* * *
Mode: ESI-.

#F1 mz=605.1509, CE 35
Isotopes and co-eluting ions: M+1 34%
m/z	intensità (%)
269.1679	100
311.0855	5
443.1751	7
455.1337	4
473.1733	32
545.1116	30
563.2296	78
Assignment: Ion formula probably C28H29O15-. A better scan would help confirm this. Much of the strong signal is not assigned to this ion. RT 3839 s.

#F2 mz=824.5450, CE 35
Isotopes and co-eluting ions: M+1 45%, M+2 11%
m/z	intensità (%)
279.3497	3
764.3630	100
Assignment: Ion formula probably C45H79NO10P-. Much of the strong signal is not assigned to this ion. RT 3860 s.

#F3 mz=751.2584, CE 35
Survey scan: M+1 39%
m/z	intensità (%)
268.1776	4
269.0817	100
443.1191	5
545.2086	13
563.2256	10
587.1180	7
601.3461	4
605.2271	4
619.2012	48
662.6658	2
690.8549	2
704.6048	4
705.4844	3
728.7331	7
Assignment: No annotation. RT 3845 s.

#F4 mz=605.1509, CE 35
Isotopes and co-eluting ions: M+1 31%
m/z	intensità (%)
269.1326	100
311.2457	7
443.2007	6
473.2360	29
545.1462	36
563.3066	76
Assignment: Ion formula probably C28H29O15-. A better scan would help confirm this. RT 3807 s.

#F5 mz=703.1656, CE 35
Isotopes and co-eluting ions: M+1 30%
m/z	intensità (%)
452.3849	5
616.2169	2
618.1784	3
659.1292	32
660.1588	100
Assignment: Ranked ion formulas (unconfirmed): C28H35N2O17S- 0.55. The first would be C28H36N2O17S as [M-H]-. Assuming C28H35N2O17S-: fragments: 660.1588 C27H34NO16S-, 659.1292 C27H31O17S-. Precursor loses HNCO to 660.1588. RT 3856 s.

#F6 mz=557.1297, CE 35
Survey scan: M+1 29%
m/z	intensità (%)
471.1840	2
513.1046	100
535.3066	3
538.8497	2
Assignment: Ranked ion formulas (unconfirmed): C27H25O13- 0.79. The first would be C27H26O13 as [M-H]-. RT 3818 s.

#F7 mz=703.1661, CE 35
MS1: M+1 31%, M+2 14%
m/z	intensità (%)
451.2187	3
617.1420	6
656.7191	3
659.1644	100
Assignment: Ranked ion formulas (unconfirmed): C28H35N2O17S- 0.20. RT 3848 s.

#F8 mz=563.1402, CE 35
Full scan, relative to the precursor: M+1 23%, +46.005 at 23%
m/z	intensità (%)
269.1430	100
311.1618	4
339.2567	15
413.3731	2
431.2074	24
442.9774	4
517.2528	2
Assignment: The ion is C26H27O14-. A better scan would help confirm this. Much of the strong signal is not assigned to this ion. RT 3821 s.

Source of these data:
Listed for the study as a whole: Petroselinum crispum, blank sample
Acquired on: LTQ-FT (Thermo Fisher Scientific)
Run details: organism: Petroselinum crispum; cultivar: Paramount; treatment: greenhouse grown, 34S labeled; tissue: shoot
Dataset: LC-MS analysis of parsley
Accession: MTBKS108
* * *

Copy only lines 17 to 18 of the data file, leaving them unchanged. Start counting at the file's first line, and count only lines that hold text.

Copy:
764.3630	100
Assignment: Ion formula probably C45H79NO10P-. Much of the strong signal is not assigned to this ion. RT 3860 s.